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Chapter

Cover Poverty and Development

17. Democratisation, Governance, and Development  

David Potter, Alan Thomas, and María del Pilar López-Uribe

This chapter investigates the concepts of liberal democracy, democratization, and governance and how they relate to development. There are several critiques of liberal democracy, which mostly correspond to well-known problems for any political regime. They include the 'tyranny of the majority', élite capture, clientelism, and the threat of populist capture. Alternative models claimed by their proponents to be democratic include illiberal democracy, direct democracy, and democratic centralism. Especially for proponents of market economy, liberal democracy and economic development are seen as complementary aspects of modern society. However, it is not clear that democratization leads to development. Successful development requires a supportive institutional environment. This may occur in a liberal democracy but it is not democracy itself that matters but 'something else' — which may be called 'quality of governance', including impartiality and effectiveness.

Chapter

Cover Politics in the Developing World

10. Civil Society  

Marina Ottaway

This chapter examines the concept of civil society. During the 1990s, civil society was a relatively obscure concept familiar mostly to scholars of Marxism. It then evolved into a mainstream term freely used by social science analysts in general, and by practitioners in the international assistance field in particular. Several factors contributed to these developments, including the growing interest in the United States and many European countries in promoting democracy abroad at that time. The chapter first defines civil society before discussing traditional vs modern civil society. It then considers the rise of civil society as an entity separate from the broader society and from the state, along with the state-civil society relations in the developing world. Finally, it explores how the concept of civil society became an important part of discussions of democratization.

Chapter

Cover Politics in the Developing World

20. Indonesia  

Dynamics of Regime Change

Gyda Marås Sindre

This chapter examines the dynamics of regime change in Indonesia since 1998, with a particular focus on political mobilization against the backdrop of institutional reform. In the decade since the collapse of the ‘New Order’ — that is, the authoritarian military-based regime that governed Indonesia from 1966 to 1998 — Indonesia has become one of the few success stories in the post-1970s wave of democratization in the Global South. In addition to being considered the most stable and the freest democracy in South East Asia, Indonesia remains the region’s largest and fastest growing economy. The chapter first provides an overview of the legacies of authoritarianism in Indonesia before discussing the government’s radical reform agenda of democratization and decentralization after 1998. It then looks at political mobilization and participation that accompanied regime change in Indonesia and concludes with an assessment of the role of civil society in political mobilization.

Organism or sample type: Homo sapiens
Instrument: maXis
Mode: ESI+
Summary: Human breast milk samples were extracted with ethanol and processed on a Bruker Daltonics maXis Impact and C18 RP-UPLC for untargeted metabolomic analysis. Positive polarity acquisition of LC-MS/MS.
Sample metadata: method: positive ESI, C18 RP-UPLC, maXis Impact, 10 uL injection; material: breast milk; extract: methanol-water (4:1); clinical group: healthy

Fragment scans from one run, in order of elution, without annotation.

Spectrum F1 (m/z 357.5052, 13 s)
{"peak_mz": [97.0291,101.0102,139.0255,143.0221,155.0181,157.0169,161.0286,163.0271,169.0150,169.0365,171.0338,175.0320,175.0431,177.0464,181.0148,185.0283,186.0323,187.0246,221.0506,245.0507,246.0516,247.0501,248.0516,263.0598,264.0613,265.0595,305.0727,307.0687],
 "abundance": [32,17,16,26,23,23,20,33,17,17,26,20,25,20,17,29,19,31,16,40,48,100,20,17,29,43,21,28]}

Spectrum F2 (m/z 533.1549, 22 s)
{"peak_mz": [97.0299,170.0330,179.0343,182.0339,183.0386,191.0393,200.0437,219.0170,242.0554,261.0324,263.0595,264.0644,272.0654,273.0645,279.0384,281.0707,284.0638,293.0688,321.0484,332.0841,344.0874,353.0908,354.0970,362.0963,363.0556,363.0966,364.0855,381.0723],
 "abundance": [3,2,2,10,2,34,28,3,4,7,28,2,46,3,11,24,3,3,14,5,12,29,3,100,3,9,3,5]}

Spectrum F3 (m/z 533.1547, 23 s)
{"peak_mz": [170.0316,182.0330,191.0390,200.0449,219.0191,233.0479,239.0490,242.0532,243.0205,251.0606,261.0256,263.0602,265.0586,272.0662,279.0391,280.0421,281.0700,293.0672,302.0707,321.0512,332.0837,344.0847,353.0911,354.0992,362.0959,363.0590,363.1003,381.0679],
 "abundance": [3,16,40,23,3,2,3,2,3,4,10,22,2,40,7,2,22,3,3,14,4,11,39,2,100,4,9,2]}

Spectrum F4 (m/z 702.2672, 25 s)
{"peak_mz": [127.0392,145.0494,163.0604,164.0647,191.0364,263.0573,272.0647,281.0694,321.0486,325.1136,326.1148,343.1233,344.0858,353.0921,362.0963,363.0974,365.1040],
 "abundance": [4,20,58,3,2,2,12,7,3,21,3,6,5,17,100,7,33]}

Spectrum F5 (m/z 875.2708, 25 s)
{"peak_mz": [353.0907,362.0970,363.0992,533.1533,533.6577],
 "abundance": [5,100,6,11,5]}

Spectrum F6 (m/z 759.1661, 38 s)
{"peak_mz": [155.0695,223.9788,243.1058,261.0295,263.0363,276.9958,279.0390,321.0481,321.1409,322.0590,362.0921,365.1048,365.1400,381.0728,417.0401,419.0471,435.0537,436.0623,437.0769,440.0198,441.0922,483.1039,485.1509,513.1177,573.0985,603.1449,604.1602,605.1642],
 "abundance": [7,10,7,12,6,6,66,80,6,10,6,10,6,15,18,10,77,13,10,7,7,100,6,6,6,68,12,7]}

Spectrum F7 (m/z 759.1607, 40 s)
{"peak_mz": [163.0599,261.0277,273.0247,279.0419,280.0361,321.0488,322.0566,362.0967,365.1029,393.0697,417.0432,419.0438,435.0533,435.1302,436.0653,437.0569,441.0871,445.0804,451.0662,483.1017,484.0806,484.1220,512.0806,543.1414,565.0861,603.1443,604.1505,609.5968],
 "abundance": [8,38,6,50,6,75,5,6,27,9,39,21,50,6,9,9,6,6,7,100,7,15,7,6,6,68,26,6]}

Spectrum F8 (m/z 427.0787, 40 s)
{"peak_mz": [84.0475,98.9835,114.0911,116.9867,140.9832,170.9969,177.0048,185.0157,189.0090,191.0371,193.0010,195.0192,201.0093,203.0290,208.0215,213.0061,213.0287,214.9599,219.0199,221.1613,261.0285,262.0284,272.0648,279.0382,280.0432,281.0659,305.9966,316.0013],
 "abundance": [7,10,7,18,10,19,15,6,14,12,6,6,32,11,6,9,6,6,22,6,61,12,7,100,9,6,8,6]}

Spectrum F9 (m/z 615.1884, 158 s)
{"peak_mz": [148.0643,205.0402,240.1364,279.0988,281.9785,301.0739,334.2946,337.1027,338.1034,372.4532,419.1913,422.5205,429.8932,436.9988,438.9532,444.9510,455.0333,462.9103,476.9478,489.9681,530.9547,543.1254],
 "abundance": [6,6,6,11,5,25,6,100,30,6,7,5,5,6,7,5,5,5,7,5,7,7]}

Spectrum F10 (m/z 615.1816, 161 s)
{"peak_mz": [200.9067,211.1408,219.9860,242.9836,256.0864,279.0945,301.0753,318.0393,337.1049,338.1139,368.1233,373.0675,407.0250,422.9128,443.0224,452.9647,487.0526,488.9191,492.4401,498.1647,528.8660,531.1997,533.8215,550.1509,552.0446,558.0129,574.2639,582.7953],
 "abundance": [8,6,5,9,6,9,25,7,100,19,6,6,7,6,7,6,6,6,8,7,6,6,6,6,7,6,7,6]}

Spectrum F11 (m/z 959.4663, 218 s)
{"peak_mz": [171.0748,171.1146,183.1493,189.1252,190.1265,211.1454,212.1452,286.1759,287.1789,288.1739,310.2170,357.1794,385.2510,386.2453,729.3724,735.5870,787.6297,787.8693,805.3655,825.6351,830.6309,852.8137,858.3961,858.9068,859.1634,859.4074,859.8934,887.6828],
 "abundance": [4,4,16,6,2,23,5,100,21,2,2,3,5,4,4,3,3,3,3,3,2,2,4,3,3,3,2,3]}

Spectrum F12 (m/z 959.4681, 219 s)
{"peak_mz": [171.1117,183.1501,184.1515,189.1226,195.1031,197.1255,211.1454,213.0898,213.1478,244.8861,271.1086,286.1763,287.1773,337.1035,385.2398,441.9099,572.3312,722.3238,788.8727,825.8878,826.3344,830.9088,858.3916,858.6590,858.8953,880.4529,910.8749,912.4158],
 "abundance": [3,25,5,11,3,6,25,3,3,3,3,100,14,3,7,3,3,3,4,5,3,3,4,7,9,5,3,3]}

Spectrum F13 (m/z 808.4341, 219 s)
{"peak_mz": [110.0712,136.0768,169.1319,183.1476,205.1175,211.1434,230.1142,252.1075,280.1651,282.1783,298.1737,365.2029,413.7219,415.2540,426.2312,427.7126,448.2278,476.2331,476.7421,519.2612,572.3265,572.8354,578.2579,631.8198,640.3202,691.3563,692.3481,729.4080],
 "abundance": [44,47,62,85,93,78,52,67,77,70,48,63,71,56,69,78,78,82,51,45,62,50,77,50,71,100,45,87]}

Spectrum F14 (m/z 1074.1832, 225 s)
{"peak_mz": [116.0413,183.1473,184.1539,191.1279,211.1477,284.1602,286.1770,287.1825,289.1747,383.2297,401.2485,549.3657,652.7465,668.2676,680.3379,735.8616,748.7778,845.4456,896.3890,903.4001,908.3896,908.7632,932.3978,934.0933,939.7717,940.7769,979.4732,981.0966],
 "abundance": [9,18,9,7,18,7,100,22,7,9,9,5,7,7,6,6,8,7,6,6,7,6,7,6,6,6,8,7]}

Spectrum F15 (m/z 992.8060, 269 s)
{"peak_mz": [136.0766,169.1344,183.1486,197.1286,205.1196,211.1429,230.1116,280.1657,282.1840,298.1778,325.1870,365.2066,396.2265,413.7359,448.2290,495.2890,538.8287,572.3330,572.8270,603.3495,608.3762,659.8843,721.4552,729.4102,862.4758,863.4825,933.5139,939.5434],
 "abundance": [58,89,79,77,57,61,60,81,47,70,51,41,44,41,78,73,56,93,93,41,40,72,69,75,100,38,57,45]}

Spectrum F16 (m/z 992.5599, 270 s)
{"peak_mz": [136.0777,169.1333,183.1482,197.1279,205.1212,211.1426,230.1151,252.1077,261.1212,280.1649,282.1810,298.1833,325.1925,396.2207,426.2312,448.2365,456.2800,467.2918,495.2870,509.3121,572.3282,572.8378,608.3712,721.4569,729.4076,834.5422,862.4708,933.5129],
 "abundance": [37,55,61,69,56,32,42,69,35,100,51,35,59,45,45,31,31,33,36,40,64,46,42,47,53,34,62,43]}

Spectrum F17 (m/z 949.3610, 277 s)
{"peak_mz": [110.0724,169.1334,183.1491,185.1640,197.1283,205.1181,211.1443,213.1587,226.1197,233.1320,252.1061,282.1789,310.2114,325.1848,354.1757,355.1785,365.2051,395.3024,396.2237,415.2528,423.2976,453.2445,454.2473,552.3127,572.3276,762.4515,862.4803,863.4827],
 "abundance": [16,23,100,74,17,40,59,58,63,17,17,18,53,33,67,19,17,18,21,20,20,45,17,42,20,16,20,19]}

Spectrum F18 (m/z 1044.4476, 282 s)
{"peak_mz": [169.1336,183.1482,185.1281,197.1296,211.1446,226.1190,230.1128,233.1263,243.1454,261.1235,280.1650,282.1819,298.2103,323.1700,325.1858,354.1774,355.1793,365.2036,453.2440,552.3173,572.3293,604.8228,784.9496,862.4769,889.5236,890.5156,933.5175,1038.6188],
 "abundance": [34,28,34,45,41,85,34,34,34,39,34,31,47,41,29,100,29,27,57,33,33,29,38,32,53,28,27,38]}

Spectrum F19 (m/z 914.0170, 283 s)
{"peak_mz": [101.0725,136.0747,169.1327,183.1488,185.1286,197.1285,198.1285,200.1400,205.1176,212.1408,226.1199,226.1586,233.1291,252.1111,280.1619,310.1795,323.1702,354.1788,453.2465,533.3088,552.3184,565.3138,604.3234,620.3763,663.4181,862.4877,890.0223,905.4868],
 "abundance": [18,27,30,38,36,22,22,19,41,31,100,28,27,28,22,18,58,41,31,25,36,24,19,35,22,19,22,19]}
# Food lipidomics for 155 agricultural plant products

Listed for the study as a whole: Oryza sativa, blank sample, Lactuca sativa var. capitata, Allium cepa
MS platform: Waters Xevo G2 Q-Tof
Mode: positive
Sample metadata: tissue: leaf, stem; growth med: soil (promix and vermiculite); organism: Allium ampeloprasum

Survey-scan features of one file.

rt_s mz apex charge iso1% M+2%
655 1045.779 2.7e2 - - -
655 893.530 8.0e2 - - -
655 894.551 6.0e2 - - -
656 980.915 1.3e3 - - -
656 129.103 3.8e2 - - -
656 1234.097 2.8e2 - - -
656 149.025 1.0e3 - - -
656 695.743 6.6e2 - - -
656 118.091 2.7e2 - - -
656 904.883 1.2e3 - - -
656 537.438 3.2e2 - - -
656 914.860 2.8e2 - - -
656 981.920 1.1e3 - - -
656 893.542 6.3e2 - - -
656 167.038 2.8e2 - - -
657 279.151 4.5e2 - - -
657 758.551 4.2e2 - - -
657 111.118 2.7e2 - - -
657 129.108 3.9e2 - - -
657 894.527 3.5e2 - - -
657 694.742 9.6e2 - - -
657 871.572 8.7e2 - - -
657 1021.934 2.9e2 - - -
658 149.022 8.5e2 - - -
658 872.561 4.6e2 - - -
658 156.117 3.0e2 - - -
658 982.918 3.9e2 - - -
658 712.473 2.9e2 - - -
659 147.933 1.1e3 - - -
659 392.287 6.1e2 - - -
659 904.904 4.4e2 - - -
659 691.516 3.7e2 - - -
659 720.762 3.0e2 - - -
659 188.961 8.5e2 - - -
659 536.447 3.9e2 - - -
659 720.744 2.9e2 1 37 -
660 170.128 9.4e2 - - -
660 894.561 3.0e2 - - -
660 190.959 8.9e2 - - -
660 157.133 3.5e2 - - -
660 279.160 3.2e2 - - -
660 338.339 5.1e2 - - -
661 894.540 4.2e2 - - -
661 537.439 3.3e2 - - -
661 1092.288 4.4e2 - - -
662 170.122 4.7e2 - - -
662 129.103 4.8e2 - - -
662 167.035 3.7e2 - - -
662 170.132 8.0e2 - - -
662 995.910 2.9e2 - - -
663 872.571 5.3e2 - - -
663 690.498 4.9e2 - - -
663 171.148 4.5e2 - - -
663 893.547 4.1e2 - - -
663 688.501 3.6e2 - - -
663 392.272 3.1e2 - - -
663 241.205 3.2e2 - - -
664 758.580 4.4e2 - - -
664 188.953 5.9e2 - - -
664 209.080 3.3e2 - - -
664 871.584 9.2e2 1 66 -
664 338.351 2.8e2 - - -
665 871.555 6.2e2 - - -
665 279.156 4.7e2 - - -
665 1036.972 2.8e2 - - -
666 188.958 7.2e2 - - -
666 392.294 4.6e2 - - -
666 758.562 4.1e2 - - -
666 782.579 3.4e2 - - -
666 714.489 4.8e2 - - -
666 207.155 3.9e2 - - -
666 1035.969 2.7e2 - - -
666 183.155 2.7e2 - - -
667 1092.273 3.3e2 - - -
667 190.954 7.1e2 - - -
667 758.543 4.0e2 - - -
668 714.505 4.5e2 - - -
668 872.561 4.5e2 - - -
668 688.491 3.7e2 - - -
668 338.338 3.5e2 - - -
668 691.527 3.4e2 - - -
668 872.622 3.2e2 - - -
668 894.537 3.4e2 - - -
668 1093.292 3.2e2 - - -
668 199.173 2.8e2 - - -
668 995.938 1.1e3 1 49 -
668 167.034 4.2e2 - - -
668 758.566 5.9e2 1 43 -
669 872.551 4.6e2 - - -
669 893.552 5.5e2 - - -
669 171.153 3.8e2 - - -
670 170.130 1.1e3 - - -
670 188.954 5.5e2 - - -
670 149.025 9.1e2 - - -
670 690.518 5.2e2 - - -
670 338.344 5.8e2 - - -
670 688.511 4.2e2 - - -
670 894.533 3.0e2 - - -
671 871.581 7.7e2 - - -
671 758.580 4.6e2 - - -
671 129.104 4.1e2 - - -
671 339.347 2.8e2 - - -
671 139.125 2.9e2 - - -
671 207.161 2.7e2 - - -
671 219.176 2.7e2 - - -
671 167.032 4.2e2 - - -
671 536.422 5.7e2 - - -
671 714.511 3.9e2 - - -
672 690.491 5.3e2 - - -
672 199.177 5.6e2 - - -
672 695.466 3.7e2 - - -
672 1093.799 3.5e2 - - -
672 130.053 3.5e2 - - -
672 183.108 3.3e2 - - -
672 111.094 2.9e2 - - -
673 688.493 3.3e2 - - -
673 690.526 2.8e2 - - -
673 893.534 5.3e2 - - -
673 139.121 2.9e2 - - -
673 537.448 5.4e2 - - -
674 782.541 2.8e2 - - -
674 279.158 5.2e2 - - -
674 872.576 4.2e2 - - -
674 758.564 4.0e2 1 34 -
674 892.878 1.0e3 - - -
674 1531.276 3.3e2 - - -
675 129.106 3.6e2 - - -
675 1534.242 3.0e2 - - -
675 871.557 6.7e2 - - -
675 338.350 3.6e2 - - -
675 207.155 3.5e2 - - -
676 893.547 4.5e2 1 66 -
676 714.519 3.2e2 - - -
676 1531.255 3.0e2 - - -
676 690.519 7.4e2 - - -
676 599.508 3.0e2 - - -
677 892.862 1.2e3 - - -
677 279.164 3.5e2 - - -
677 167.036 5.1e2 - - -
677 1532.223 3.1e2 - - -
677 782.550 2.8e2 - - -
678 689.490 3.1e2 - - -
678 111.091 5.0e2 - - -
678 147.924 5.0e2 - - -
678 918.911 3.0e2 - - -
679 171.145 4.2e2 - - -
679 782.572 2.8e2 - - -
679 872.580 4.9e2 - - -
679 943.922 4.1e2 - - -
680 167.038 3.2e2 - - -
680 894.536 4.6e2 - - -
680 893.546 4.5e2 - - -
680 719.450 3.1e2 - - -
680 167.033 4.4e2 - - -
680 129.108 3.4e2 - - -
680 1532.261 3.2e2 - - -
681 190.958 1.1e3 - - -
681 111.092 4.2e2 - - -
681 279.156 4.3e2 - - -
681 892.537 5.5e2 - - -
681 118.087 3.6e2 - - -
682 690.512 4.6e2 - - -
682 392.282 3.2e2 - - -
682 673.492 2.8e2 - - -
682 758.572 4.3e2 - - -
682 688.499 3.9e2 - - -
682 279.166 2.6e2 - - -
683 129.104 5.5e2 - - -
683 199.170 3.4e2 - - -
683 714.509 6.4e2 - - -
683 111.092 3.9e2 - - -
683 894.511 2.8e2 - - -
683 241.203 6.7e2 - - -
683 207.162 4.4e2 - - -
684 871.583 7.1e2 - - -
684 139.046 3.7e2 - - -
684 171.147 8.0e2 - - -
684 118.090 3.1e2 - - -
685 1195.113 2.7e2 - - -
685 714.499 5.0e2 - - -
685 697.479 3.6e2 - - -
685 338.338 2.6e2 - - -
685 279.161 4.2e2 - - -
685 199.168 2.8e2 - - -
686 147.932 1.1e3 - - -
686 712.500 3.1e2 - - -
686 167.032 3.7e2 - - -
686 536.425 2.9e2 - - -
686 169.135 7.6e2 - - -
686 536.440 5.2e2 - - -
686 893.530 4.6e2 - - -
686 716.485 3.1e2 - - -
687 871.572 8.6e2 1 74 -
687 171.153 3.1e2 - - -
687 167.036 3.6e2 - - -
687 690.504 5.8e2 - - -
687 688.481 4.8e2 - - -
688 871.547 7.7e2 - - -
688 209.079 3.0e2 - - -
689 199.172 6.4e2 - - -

Chapter

Cover Politics in the Developing World

23. Mexico  

Transition to Civil War Democracy

Andreas Schedler

This chapter examines Mexico’s gradual and largely peaceful transition to democracy, followed by a sudden descent into civil war. In the closing decades of the twentieth century, Mexico’s major challenge was political democratization. Today, it is organized criminal violence. Vicente Fox’s victory in the presidential elections of 2000 ended more than seventy years of hegemonic party rule. However, a civil war soon broke out, sparking a pandemic escalation of violence related to organized crime. The chapter first traces the history of Mexico from its independence in 1821 to the Mexican Revolution of 1910–1920 before discussing the foundations of electoral authoritarianism in the country. It then considers the structural bases of regime change in Mexico, along with the process of democratization by elections. It concludes by analysing why a civil war broke out in Mexico following its transition to democracy.

Chapter

Cover Politics in the Developing World

14. Democratization and Regime Change  

Lise Rakner

This chapter explores the link between democratization and regime change in the developing world. It begins with a discussion of theories of democratization, along with recent trends and understandings of democratic consolidation. It then considers variations within democratic and autocratic regimes and the different ways of measuring democracy. It also examines how domestic and international factors interact to affect politics in developing countries in general and processes of democratization in particular. Finally, it evaluates international dimensions of democratization, focusing on the significance of democratization for international development. It reflects on how the global good governance regime is adopting to a world that is no longer bipolar and in which U.S. (Western) hegemonic power is reduced.

Chapter

Cover Politics in the Developing World

8. Religion  

Jeff Haynes

This chapter explores the relationship between religion and politics. It first defines the concept of religion before discussing its contemporary political and social salience in many developing countries. It then considers how religion interacts with politics and with the state in the developing world, as well as how religion is involved in democratization in the developing world by focusing on the Arab Spring and its aftermath. It also examines the differing impacts of the so-called Islamic State and Pope Francis on the relationship between religion and politics in the developing world. The chapter concludes with an analysis of the role of religion in international politics after 9/11.